(CN) – A federal judge in Alaska blocked the Trump administration’s plans to open the nation’s largest national forest to logging operations due to oversight in the federal government’s plans for the proposed 1.8 million-acre project.
“The Forest Service’s evaluation of the project’s maximum impacts does not evaluate the project’s actual expected impacts,” U.S. District Judge Sharon Gleason wrote in a 50-page ruling Wednesday.
Located in southeast Alaska on Prince of Wales Island, the pristine Tongass National Forest runs the gamut of scenic characteristics including the Alexander Archipelago’s coastal mountains, glaciers and a long history of timber operations.
In October 2019, the federal government announced plans to roll back federal protections for the national forest. The plans included a proposal to designate approximately 185,000 acres as suitable for timber production, according to a report from the U.S. Department of Agriculture.
The project would also have included the construction of 640 miles road network through the forest, sidestepping a 2001 rule that prevents logging by stopping any road construction.
Republican lawmakers in Alaska supported the proposed rollbacks, citing the move as a means to grow the state’s economy.
But Gleason found the U.S. Forest Service proposal did not fully consider the consequences of the logging project under the National Environmental Policy Act (NEPA).
While the proposed project included four option including a no-action alternative, Gleason faulted the agency for making assumptions to capture the “maximum effects” of the project, including that the clear-cutting method would be used. She noted none of the plans identify where the timber would be harvested or where the roadways would be constructed.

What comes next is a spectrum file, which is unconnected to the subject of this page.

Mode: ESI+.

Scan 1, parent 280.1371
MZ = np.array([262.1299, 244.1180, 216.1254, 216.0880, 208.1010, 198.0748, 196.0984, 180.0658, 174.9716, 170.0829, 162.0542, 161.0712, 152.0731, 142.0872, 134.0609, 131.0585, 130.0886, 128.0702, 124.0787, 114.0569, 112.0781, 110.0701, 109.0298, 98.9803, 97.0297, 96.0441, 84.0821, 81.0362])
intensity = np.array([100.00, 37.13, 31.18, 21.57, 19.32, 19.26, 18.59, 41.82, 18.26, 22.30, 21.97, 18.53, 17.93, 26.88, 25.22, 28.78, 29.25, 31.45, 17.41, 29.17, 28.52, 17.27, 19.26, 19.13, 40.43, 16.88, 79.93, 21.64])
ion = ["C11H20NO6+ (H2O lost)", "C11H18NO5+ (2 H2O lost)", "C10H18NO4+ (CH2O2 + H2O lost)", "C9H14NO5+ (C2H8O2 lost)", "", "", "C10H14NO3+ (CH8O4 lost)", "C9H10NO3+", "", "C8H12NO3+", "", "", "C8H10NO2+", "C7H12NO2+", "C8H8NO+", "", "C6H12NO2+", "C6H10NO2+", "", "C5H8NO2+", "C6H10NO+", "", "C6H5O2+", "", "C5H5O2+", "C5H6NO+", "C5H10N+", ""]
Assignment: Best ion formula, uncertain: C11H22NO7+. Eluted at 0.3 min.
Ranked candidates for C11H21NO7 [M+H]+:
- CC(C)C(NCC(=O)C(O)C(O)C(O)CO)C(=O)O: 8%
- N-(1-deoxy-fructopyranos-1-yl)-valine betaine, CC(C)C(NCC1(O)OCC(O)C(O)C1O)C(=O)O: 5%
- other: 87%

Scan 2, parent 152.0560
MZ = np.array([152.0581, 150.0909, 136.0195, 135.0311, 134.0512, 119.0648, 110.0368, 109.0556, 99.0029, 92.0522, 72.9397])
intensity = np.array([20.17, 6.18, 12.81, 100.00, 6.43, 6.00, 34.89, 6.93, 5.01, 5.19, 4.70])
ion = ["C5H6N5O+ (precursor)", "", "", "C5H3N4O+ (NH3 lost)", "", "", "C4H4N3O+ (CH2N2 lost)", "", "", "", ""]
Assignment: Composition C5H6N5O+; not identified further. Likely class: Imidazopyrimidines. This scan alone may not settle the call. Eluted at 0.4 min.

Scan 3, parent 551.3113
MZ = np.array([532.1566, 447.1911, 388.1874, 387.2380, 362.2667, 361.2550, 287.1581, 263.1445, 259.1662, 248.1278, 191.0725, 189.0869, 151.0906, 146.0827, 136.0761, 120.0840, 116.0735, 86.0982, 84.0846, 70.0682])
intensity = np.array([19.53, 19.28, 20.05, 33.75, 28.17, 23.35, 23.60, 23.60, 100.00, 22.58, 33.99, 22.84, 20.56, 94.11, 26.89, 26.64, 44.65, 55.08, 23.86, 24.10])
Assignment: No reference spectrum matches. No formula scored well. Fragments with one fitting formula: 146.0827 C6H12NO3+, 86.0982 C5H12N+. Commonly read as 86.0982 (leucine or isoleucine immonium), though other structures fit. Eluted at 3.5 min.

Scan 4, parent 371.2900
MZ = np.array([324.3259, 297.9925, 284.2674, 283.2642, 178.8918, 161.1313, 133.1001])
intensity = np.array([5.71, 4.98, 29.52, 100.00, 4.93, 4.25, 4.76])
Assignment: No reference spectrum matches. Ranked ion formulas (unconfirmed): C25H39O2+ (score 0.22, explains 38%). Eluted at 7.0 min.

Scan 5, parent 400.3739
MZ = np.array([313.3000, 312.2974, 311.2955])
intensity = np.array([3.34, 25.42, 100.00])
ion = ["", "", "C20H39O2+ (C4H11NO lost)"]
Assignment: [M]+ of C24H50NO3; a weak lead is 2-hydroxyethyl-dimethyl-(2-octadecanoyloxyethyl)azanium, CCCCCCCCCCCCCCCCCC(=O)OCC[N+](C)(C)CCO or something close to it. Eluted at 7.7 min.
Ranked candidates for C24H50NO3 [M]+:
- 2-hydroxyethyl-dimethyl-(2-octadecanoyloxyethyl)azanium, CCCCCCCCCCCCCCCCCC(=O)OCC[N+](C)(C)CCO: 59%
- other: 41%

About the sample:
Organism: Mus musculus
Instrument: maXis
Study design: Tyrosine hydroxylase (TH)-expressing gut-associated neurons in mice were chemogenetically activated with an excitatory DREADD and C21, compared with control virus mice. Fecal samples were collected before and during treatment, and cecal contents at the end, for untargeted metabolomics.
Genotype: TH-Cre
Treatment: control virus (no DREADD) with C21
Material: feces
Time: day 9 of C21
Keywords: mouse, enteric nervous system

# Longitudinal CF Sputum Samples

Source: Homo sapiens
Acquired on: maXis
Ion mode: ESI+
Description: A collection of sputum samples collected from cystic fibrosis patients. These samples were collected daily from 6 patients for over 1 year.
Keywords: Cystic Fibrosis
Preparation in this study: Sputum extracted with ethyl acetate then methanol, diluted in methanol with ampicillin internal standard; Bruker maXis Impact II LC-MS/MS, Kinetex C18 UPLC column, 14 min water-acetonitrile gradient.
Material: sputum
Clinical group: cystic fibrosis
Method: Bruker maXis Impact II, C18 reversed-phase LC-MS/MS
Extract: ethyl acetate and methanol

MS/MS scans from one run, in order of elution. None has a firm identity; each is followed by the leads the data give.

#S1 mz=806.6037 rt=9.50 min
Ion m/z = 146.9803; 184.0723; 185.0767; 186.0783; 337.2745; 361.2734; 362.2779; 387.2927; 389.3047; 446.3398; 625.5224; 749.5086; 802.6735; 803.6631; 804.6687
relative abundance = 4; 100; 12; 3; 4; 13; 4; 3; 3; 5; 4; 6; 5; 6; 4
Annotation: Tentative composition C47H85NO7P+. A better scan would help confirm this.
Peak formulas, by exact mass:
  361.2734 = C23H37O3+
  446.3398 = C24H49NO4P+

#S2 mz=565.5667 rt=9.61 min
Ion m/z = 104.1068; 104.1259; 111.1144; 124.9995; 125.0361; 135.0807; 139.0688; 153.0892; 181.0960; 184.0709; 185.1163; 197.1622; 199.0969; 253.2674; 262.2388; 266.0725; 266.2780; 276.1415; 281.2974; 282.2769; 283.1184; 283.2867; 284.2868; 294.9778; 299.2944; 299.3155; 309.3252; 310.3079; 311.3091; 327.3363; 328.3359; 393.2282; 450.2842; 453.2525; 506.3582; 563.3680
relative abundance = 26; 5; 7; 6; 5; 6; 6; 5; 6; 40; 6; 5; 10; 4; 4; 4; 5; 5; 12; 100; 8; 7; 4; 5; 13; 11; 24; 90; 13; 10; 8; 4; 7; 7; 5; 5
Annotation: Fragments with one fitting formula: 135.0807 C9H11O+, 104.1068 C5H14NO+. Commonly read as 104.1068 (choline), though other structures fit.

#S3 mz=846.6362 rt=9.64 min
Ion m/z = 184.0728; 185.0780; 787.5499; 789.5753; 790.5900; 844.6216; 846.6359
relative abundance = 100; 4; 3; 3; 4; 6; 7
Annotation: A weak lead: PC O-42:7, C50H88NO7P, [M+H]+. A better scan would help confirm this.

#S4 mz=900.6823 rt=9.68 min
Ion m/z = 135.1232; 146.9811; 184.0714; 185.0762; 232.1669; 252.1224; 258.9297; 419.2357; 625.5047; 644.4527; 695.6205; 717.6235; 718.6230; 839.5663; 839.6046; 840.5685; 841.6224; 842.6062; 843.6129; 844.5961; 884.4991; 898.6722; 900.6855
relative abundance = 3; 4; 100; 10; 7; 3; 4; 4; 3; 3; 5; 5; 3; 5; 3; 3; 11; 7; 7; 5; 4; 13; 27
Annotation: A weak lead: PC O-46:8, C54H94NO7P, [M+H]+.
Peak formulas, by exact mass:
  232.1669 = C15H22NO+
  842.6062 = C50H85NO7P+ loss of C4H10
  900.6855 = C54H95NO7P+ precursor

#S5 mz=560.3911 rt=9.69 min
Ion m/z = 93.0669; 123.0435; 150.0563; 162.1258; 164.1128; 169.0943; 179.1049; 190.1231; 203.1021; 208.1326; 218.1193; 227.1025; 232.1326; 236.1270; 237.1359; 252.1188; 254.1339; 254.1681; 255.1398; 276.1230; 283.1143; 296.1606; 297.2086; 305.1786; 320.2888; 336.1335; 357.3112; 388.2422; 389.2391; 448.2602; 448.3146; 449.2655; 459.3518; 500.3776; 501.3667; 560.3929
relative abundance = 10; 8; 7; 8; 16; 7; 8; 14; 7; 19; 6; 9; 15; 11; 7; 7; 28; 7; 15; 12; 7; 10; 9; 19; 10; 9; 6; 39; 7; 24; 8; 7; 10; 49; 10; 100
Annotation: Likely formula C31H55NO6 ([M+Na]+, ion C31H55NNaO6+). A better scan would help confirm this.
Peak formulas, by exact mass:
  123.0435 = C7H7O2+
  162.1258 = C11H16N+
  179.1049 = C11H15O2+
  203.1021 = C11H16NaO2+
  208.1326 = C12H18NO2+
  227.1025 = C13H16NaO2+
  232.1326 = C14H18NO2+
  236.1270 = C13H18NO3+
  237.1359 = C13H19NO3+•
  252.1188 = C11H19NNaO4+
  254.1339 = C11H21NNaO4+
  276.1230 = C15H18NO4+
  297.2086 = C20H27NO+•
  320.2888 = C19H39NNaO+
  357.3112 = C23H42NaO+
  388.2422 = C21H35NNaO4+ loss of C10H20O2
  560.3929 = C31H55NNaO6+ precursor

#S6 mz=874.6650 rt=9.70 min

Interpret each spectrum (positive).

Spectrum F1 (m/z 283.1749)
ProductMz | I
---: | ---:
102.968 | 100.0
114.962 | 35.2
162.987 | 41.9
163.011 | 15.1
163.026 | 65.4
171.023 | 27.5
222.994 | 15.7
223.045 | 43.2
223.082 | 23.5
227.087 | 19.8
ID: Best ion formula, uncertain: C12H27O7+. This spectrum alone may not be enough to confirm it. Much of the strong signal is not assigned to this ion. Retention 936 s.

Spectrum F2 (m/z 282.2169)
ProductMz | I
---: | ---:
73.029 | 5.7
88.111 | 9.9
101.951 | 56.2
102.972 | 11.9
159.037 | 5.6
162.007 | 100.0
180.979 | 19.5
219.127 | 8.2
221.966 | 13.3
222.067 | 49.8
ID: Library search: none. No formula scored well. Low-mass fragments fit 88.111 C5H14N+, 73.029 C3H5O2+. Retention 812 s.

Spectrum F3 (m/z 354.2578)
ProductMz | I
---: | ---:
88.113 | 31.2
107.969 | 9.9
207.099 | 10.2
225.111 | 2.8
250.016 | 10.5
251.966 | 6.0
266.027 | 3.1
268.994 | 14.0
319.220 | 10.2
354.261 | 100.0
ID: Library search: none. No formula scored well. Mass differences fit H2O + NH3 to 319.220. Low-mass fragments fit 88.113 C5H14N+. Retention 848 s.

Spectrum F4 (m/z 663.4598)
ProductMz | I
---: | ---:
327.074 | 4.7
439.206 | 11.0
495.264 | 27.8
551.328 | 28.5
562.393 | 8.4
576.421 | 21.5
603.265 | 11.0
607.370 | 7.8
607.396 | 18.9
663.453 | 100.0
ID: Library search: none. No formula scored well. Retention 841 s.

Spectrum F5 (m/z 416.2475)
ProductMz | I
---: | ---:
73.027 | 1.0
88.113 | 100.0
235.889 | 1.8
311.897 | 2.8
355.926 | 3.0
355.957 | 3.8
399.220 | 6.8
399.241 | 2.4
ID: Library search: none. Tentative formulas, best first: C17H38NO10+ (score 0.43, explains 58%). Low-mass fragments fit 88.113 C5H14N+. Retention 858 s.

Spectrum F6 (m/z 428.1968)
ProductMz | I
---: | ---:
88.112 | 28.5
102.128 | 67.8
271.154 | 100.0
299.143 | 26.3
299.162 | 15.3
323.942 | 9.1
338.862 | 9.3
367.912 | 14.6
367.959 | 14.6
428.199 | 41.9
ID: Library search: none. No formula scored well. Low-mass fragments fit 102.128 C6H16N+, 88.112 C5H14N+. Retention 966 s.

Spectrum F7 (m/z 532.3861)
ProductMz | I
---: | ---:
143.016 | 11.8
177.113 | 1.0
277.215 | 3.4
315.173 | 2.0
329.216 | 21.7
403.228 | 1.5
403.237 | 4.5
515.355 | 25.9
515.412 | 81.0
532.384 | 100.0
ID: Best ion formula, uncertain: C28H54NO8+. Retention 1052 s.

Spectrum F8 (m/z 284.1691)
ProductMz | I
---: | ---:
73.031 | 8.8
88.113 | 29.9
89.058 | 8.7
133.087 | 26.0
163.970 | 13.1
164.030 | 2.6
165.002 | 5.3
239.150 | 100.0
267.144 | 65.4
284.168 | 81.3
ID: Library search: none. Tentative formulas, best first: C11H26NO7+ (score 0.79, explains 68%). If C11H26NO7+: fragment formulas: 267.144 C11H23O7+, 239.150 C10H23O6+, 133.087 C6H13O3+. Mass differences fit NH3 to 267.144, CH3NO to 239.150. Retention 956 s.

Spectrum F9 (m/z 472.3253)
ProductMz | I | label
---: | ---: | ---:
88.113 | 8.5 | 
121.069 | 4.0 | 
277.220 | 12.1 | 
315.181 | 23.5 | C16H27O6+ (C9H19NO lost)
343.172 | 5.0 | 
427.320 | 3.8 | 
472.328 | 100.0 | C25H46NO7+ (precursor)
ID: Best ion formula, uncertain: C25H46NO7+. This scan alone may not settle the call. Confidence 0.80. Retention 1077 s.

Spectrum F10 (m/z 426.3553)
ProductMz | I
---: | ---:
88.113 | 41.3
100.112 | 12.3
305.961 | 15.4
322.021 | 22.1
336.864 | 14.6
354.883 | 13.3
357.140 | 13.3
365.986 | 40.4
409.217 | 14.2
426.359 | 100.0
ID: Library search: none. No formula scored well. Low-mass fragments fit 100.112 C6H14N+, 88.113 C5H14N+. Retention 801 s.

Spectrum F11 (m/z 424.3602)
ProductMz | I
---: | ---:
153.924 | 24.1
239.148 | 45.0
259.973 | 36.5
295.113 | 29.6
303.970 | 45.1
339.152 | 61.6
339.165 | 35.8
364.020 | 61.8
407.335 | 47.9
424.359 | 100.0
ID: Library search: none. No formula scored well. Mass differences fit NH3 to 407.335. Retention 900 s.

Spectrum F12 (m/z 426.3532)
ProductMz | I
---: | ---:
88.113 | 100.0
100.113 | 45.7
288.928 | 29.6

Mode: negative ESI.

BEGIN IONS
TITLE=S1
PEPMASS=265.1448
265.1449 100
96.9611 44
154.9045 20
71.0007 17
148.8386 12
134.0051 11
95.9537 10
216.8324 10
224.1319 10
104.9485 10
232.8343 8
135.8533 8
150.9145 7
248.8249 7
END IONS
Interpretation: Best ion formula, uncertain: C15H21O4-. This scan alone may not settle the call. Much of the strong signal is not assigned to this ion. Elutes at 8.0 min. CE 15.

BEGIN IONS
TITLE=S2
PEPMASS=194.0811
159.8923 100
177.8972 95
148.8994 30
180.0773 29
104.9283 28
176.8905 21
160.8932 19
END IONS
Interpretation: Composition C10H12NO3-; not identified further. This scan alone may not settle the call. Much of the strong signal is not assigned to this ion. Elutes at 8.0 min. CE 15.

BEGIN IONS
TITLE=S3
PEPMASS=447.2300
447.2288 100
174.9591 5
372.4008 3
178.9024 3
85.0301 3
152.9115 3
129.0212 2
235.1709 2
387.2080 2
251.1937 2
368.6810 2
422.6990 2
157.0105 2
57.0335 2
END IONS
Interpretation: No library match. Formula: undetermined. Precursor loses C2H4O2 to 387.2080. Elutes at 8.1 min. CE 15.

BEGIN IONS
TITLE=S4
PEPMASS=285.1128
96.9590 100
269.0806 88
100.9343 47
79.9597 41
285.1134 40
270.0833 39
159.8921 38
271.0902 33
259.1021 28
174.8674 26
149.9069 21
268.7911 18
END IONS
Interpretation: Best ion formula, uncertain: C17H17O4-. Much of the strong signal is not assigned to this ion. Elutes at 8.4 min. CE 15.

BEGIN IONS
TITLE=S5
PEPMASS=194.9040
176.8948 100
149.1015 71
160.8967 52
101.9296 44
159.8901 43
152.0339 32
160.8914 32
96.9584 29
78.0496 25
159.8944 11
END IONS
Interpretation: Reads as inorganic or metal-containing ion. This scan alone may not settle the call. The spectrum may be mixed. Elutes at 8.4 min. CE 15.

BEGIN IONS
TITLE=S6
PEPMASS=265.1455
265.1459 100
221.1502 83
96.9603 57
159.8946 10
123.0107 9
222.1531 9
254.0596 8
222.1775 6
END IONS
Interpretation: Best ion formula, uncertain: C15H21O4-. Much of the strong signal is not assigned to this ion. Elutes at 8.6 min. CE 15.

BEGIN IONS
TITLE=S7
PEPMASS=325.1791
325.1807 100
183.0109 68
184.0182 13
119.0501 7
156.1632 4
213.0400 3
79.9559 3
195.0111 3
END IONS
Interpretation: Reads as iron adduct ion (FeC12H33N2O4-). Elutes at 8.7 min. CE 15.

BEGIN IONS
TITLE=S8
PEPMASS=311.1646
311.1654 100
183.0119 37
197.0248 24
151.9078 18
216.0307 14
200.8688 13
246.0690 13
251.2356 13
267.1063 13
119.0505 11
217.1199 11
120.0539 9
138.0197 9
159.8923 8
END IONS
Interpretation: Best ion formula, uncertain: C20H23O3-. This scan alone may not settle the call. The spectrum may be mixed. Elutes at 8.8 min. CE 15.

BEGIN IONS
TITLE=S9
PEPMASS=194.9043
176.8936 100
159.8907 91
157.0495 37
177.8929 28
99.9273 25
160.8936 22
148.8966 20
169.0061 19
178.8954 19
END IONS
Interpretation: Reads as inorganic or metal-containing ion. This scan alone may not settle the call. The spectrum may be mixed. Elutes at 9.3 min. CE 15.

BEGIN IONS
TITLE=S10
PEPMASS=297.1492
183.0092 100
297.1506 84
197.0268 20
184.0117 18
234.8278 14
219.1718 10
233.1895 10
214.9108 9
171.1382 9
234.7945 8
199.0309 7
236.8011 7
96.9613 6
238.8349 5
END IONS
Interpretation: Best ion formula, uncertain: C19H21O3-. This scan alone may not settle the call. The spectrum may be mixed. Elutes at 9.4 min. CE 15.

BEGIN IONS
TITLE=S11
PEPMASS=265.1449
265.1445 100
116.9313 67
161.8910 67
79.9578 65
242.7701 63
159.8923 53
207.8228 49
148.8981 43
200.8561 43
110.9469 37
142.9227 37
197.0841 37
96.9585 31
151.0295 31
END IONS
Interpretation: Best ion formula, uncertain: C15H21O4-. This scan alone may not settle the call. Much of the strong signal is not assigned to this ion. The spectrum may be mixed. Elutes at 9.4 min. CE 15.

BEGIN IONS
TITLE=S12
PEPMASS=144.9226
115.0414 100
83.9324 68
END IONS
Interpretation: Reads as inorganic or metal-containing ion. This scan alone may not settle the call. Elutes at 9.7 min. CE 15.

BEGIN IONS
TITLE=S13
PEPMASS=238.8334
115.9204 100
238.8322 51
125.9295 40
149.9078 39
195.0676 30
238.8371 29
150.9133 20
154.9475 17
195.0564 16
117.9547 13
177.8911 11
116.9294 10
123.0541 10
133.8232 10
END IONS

Instead, the Forest Service said those locations and methods “will be determined during implementation” over the project’s 15-year lifespan and would not be given any additional review under NEPA.
“By not developing actual site-specific information, the Forest Service limited its ability to make informed decisions regarding impacts to subsistence uses and presented local communities with vague, hypothetical, and over-inclusive representations of the project’s effects over a 15-year period,” Gleason wrote.
Plaintiffs include the Southeast Alaska Conservation Council, Alaska Rainforest Defenders, Center for Biological Diversity, Sierra Club, Defenders of Wildlife, National Audubon Society and Natural Resources Defense Council.
“This is a victory for wildlife, for our precious public forest lands, and for the rule of law,” said Patrick Lavin, Alaska policy advisor for Defenders of Wildlife, in a statement. “This decision protects thousands of acres of high quality fish and wildlife habitat and the sustainable industries that rely on it. It also upholds the public’s right to basic information about proposed uses of our national forests, and the impacts of those uses on our shared public resources.”
An email to the Forest Service for comment was not immediately answered.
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